a family s history as they search for a better life The rope has many. uses but most of all it ties a family together for generations Read. this story to see how seemingly small things can end up being bigger. HC 9780399239861,than you think,Family history and heirlooms. Themes of change hope and adaptation AD1090L,Great Migration. Dive in Discuss,1 What were the different ways the rope was used. 2 Why did the family put the rope around the photographs on the piano How is this image of the. rope different from the others in the story, 3 Why do you think the grandmother wanted to trade the old rope for a new one at the end of. Explore Extend,Retelling Sequencing, Give students small pieces of rope Have each person retell a piece of this family s story tying each part.
of the rope together as they go Younger students may need to use sequencing cards for this activity This. will show how the details of the story tie together to create the plot and a main idea. R CCR 5 Analyze the structure of texts including how specific sentences paragraphs and larger. portions of the text e g a section chapter scene or stanza relate to each other and the whole. Rope for Hope, Today people use colored ribbons to show hope e g pink for breast cancer purple for epilepsy red. for heart health Give students pieces of rope to make the hope ribbon for African Americans during. the Great Migration Students can also apply this hope to what they want for their own future Have. students write a letter to themselves to be opened in the future The letter tells about their life now and. makes predictions about what their future may look like. W CCR 3 Write narratives to develop real or imagined experiences or events using effective technique. well chosen details and well structured event sequences. Each Kindness, Chloe learns about kindness in a difficult way When Maya joins. her class Chloe finds herself turning away from her and denying her. requests for friendship Her teacher shows the class that kindness can. be spread and Chloe realizes that she has missed an opportunity to. HC 9780399237492,do the right thing,Peer Pressure and Bullying. Spreading Kindness AD640L,Point of View,Dive in Discuss. 1 Why were the kids mean to Maya What adjectives could be used to describe the characters in. this story, 2 Do you think the kids were bullying Maya Why or why not Give specific details from the.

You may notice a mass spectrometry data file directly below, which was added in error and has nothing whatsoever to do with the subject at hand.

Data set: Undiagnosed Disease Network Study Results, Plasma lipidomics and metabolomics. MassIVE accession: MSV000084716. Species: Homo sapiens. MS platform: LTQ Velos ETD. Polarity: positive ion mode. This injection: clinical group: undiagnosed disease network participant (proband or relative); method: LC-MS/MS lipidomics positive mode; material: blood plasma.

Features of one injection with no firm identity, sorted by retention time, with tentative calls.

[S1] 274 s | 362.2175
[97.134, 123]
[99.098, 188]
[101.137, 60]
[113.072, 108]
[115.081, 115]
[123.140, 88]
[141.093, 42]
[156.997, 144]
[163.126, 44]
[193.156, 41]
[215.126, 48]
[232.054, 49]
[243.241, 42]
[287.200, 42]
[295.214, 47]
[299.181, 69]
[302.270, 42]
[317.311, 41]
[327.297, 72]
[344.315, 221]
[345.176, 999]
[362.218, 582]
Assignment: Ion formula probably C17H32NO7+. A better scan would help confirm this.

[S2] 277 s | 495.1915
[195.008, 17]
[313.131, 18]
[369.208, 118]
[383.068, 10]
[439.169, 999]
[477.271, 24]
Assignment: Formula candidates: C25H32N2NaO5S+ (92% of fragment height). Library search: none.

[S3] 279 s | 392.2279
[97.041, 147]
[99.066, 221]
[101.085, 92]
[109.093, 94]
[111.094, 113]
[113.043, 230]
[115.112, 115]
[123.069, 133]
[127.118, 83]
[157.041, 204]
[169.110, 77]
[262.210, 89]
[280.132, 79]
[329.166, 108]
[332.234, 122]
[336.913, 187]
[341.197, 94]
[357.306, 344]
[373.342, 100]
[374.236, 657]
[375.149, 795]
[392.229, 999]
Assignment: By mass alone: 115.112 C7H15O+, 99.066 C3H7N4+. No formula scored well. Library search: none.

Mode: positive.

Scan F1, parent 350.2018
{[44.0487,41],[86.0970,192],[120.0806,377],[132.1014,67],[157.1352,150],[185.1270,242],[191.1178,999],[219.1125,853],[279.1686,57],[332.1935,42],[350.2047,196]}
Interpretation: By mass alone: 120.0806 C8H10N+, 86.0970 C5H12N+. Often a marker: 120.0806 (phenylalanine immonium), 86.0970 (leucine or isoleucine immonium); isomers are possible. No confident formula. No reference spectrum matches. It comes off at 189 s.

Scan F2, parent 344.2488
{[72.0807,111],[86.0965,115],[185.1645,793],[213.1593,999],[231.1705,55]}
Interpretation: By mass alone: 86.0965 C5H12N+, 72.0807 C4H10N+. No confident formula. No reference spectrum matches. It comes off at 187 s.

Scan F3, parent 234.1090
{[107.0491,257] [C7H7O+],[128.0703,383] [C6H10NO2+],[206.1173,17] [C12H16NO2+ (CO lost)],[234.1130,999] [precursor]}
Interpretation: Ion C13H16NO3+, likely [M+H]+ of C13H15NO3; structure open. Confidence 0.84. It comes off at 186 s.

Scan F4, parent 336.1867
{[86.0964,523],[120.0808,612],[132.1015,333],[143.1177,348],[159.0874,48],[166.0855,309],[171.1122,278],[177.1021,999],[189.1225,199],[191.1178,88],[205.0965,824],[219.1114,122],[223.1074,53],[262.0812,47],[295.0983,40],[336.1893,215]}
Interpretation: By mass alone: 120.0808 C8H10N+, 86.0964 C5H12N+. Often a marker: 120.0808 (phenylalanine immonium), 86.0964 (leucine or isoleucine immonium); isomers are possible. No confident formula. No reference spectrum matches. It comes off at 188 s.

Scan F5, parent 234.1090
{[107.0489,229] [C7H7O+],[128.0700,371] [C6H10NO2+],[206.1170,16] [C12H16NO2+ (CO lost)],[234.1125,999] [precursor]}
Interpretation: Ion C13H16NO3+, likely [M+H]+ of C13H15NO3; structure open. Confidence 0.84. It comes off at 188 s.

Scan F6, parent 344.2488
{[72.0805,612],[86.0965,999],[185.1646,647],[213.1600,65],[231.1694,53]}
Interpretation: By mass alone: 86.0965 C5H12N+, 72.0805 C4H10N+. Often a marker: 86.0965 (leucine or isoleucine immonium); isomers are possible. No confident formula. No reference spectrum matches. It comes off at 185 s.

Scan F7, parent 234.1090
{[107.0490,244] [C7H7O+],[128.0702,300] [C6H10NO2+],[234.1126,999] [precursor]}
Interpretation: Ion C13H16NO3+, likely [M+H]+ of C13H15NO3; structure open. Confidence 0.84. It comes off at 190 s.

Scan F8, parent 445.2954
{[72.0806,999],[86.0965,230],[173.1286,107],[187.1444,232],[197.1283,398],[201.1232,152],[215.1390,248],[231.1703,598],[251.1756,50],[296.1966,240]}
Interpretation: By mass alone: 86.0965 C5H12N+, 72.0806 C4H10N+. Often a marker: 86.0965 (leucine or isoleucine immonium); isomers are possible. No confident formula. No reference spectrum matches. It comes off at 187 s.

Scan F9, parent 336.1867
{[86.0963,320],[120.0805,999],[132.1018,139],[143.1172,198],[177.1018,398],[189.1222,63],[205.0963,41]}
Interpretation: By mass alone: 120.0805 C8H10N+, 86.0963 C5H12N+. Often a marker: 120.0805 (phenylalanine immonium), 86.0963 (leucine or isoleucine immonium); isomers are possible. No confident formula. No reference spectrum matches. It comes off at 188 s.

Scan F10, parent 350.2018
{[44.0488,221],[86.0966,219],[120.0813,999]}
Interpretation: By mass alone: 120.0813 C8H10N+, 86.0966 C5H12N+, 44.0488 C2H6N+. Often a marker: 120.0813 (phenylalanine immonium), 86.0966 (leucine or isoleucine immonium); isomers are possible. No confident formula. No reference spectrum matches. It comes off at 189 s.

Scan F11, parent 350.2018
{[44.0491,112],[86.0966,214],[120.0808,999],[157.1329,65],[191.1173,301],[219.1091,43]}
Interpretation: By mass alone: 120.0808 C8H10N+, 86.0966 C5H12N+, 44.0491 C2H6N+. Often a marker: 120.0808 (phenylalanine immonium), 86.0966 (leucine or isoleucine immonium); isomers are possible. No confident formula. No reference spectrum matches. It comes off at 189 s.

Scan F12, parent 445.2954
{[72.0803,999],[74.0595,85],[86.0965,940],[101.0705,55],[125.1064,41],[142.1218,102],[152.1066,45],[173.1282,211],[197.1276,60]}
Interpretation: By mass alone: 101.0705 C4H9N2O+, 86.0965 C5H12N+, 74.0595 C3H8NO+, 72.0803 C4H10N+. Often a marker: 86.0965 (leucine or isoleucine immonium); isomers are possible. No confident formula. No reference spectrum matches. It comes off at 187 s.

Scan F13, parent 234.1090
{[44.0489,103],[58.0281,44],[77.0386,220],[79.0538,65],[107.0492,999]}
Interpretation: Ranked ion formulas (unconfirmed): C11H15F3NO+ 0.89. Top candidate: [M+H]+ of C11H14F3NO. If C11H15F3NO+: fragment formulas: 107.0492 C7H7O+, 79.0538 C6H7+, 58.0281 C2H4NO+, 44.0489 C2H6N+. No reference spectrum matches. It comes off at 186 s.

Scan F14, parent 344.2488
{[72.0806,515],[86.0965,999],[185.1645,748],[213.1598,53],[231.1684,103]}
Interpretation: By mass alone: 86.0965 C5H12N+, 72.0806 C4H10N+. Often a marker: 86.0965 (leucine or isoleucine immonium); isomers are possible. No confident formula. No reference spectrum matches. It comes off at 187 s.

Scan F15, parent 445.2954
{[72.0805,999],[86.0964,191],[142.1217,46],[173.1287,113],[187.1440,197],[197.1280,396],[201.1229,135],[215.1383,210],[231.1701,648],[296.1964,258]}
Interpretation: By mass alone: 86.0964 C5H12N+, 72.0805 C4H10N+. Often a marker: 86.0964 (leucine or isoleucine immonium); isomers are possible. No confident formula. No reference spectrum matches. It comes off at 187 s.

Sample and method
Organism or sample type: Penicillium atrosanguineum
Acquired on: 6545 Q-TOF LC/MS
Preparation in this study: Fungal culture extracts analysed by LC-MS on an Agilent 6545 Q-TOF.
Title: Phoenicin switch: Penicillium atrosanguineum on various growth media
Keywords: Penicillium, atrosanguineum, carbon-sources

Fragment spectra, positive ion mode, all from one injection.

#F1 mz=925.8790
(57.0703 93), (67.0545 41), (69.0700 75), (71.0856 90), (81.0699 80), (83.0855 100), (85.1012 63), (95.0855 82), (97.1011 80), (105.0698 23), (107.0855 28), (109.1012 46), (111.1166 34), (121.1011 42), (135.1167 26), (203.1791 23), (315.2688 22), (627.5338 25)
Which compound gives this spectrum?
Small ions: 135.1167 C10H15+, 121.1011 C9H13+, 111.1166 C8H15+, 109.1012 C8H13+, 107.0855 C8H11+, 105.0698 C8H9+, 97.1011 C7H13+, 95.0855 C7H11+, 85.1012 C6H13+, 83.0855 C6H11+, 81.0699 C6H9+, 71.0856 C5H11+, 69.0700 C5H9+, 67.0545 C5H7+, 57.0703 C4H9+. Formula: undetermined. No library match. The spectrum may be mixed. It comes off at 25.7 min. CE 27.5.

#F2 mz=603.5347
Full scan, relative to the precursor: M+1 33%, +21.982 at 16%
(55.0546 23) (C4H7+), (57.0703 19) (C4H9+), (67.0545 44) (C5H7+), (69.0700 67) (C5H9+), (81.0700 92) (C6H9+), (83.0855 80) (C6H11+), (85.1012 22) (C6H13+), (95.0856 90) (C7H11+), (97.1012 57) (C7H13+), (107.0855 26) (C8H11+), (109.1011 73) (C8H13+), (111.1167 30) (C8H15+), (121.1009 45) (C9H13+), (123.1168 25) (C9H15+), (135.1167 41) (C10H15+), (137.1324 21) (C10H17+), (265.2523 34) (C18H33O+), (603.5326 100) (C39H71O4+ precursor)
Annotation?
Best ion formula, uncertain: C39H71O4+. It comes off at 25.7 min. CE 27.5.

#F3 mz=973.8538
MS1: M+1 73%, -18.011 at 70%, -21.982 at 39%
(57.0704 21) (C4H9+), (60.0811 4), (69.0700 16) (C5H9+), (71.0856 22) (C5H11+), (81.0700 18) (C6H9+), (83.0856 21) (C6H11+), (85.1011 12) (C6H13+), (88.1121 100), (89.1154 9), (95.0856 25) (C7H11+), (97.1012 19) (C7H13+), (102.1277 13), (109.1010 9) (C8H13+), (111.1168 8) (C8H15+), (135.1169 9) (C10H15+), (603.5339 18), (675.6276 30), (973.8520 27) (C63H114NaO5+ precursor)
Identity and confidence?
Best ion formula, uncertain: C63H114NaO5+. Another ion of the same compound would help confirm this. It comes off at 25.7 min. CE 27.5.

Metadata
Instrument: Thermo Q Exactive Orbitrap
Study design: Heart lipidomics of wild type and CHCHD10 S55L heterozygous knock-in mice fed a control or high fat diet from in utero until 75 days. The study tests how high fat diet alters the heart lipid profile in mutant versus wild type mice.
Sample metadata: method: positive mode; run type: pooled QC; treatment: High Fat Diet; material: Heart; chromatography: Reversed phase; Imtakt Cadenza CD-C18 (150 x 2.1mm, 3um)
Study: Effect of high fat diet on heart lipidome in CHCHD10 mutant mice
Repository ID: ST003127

story that support your opinion, 3 Why do you think Chloe wanted Maya to come back to school. Explore Extend,Walk in Another s Shoes Point of View. Tell this story from Maya s point of view What kind of a person do you think Maya is Write a letter. from Maya to her classmates that explains how she felt when she was in their class Did we know Maya s. feelings in the book Why or why not Share the letters and explore the concept of empathy In the story. Maya is wearing shoes that are broken or don t fit properly How do the shoe descriptions connect to the. idea of empathy in this story Are your connections literal figurative or both. R CCR 6 Assess how point of view or purpose shapes the content and style of a text. Pay it Forward, Put a Kindness Tree in the classroom When someone performs an act of kindness for someone the. recipient of the kindness can add it to the tree When the tree has fully blossomed discuss how the. class feels with a beautiful green tree in the classroom How does the beauty of a healthy full grown. tree compare to the feelings someone might have when they are kind to others How does this concept. connect to Each Kindness, R CCR 3 Analyze how and why individuals events and ideas develop and interact over the course. A guide to the works of Dear Educator Jacqueline Woodson s books are revered and widely acclaimed four Newbery Honor awards two Coretta Scott King Awards a National Book Award a NAACP award for Outstanding Literary Work and the Margaret A Edwards Award for Lifetime Achievement Awards and accolades aside her stories are relevant personal and thought provoking Woodson writes